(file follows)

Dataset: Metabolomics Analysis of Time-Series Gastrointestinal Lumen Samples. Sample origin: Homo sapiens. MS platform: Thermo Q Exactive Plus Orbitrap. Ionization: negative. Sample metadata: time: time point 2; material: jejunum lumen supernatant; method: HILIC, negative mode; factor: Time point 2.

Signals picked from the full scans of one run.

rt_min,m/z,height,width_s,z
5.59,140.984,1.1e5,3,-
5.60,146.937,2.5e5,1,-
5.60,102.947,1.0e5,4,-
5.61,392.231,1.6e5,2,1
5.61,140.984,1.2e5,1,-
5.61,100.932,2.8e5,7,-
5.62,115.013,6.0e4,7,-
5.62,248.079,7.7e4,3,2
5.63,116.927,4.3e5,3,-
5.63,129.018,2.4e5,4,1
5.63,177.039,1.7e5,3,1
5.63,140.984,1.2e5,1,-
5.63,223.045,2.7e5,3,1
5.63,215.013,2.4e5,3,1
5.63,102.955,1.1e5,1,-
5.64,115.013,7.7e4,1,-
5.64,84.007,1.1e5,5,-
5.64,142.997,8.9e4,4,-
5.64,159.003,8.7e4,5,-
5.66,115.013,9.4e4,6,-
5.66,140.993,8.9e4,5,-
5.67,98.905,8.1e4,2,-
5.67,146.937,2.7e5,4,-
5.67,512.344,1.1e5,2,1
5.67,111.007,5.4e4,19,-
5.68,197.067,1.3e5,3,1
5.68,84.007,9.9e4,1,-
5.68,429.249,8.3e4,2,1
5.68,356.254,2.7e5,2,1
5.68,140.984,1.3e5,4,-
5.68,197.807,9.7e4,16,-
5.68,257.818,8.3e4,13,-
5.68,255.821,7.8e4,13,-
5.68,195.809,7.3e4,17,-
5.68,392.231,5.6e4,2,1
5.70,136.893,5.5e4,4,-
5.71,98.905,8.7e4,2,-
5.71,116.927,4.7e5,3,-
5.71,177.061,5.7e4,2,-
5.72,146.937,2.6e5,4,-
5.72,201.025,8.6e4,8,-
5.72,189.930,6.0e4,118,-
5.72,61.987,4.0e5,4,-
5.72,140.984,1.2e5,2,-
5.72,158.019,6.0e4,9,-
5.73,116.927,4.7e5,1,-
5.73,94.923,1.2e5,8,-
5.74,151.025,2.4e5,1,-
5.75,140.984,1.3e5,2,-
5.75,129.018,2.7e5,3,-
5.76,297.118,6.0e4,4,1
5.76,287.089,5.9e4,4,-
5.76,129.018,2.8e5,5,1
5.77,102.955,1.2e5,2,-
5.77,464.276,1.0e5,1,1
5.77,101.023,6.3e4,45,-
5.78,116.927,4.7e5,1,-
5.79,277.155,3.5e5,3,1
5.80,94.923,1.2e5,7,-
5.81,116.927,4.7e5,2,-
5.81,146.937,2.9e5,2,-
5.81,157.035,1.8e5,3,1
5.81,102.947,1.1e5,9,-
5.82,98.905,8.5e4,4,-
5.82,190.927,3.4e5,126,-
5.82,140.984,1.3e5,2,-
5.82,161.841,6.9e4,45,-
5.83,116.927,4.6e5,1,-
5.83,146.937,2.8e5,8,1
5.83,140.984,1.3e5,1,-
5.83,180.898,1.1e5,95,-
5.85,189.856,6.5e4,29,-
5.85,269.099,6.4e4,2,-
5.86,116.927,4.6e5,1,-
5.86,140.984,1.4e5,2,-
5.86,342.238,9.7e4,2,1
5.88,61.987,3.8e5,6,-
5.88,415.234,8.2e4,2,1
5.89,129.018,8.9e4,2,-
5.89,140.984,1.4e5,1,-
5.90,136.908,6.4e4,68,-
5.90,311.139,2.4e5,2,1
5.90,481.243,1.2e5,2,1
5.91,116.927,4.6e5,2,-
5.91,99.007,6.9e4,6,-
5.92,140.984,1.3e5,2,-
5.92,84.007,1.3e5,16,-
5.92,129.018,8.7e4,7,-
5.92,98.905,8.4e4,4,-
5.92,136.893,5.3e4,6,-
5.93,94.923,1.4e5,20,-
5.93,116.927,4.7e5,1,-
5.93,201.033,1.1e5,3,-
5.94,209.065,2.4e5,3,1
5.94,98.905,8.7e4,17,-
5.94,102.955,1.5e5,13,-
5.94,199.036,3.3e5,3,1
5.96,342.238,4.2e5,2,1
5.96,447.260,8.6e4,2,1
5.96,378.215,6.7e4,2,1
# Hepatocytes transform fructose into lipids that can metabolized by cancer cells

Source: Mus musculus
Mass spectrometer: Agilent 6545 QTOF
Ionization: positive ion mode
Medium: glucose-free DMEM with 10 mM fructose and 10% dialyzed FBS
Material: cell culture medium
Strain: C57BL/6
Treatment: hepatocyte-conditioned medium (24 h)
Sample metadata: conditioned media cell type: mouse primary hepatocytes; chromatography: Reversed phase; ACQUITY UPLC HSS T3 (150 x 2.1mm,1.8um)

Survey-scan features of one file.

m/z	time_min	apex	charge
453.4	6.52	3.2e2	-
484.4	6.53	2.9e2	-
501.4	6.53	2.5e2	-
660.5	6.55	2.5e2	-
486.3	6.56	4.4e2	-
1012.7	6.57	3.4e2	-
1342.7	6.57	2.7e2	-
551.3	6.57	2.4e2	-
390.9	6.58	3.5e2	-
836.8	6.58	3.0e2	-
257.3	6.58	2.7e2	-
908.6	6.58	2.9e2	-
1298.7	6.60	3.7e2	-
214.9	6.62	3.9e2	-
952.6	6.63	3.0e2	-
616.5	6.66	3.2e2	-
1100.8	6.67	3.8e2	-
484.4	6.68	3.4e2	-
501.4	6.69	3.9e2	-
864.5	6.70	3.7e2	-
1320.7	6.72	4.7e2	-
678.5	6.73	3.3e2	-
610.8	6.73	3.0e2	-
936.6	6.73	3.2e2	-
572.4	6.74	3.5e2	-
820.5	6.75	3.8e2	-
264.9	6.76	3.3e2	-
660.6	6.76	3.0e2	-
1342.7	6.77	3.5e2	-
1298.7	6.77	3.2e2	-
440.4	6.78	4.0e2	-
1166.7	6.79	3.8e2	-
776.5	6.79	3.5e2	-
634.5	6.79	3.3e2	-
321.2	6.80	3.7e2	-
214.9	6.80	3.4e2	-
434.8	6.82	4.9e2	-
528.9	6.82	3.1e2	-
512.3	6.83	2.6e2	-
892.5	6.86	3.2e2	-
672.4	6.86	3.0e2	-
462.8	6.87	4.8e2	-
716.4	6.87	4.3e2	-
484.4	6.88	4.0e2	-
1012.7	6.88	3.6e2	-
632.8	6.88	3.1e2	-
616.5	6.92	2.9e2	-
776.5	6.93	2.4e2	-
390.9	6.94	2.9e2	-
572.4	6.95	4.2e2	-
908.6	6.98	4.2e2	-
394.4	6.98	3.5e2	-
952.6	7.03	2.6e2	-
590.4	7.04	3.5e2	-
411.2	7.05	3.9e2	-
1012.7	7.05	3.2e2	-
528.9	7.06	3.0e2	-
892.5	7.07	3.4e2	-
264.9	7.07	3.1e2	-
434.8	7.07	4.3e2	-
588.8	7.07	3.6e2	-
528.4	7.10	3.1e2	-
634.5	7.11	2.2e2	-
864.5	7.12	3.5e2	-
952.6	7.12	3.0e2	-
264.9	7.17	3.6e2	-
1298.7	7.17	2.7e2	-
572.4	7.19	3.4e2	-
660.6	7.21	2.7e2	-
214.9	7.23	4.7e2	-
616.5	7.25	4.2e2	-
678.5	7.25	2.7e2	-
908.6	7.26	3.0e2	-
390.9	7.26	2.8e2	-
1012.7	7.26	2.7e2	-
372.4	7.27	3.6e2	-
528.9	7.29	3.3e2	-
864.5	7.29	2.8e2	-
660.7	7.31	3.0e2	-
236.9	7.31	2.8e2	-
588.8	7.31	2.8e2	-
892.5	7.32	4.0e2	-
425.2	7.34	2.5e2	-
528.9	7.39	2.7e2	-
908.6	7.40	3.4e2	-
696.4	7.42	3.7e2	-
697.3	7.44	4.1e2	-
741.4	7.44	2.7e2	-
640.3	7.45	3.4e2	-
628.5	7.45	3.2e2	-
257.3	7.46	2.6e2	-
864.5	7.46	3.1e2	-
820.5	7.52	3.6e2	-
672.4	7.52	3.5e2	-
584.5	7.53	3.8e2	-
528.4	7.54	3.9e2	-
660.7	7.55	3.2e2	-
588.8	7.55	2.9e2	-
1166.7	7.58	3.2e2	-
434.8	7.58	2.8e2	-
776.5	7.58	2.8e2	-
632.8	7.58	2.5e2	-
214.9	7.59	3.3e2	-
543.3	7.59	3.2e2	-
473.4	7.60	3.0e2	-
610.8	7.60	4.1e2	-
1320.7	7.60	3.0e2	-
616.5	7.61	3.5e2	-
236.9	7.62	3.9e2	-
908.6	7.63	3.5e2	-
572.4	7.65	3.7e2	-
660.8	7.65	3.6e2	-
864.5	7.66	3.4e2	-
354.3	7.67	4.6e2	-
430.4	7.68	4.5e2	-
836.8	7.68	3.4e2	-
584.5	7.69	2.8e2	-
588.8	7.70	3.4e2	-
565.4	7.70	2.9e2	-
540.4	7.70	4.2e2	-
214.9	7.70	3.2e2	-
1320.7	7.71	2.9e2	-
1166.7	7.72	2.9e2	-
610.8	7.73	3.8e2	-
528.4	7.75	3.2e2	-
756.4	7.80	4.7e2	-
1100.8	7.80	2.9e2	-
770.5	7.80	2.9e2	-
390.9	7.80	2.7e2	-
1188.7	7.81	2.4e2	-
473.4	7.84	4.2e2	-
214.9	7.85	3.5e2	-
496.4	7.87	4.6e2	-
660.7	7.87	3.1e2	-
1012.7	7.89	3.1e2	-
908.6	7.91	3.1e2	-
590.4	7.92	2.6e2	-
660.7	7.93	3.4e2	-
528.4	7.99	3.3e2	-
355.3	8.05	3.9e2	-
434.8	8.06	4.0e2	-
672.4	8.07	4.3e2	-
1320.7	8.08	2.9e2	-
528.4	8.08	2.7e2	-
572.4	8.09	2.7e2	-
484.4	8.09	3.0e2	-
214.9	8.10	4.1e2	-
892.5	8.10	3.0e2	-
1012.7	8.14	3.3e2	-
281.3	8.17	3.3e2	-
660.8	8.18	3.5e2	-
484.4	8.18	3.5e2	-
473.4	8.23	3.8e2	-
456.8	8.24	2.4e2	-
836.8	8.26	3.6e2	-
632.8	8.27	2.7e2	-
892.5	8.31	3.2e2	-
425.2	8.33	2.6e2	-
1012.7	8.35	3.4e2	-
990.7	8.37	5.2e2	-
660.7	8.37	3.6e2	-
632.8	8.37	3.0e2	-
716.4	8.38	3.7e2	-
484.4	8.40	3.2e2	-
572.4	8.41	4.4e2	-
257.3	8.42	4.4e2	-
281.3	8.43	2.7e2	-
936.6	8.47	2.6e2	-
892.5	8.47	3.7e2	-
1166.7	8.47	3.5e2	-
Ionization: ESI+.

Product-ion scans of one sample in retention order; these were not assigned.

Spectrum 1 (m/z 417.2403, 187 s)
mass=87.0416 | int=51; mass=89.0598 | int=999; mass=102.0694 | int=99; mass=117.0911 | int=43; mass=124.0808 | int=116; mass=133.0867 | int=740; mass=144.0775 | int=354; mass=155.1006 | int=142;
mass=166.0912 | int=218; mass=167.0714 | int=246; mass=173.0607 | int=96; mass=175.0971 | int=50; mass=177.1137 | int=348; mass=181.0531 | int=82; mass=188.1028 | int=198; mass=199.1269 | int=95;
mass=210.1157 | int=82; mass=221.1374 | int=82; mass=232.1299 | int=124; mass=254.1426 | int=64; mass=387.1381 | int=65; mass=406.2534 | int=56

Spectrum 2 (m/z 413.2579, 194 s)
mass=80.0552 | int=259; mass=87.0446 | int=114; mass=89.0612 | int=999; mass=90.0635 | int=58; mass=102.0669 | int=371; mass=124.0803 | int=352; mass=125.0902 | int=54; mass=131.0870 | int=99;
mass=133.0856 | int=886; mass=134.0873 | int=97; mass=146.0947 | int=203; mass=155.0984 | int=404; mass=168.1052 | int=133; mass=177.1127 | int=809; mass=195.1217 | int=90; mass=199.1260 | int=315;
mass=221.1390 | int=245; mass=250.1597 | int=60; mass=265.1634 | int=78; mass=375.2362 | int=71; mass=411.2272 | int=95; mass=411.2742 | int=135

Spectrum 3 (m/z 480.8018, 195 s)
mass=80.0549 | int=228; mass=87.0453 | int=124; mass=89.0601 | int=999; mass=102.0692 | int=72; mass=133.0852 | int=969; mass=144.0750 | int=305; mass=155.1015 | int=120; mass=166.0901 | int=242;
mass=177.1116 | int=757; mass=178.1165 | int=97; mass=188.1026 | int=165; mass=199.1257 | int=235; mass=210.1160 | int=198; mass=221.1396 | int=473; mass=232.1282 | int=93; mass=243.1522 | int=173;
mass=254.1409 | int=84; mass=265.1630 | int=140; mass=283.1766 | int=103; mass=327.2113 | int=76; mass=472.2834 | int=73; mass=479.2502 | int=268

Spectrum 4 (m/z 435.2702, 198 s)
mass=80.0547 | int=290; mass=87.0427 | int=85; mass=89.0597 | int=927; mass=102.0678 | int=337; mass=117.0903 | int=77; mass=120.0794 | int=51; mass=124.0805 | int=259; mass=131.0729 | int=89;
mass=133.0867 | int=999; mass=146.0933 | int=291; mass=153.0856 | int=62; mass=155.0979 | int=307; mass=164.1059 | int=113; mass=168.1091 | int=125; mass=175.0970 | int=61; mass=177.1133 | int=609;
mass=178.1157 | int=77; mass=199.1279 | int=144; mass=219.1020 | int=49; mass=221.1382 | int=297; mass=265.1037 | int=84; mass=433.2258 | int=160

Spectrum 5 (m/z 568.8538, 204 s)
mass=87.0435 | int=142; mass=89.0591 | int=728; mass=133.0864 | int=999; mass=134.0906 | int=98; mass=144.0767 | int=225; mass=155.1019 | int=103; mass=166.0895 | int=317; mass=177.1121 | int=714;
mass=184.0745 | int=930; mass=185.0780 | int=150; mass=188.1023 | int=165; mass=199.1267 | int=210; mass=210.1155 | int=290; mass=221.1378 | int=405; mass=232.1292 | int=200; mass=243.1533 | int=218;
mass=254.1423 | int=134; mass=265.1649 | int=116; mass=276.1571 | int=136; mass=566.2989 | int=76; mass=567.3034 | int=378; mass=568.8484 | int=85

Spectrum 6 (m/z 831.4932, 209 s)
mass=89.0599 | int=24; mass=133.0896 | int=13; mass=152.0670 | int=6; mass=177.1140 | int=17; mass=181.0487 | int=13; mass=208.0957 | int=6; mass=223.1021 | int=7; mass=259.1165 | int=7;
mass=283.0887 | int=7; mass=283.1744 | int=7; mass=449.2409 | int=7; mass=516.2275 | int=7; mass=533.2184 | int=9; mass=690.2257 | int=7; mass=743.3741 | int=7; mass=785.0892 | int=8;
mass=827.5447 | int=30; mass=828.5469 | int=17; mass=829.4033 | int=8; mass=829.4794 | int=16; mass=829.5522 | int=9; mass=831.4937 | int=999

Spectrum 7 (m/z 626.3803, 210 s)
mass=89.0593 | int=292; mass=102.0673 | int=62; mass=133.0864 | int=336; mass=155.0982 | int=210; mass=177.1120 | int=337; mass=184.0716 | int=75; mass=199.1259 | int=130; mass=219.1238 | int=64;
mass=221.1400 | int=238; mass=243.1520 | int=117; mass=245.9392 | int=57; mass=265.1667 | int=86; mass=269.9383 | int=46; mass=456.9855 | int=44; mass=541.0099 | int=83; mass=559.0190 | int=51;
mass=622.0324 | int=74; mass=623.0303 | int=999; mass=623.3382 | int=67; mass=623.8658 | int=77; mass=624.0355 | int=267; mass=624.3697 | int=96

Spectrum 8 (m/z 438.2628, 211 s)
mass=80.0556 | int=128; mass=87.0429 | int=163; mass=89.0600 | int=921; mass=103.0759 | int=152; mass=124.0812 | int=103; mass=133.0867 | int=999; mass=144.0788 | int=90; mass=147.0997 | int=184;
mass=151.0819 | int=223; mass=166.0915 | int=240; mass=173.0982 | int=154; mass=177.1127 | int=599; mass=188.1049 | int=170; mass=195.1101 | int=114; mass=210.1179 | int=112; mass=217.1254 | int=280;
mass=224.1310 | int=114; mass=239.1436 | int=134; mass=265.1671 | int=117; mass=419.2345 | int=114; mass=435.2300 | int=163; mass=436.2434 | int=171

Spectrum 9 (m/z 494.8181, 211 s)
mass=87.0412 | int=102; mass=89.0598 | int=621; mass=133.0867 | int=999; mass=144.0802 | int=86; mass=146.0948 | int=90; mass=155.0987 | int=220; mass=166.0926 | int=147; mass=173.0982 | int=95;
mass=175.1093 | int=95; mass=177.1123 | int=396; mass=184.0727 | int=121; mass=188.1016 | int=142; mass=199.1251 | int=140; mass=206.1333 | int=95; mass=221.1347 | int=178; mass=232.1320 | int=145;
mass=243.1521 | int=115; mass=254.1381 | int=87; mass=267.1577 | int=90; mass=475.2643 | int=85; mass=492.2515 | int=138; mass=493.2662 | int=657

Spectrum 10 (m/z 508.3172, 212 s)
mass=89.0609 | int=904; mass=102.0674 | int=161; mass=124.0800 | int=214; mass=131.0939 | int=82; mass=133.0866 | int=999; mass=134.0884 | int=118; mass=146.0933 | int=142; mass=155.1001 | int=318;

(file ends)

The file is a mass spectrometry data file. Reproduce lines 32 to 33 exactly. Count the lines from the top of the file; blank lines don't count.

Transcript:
5.68,356.254,2.7e5,2,1
5.68,140.984,1.3e5,4,-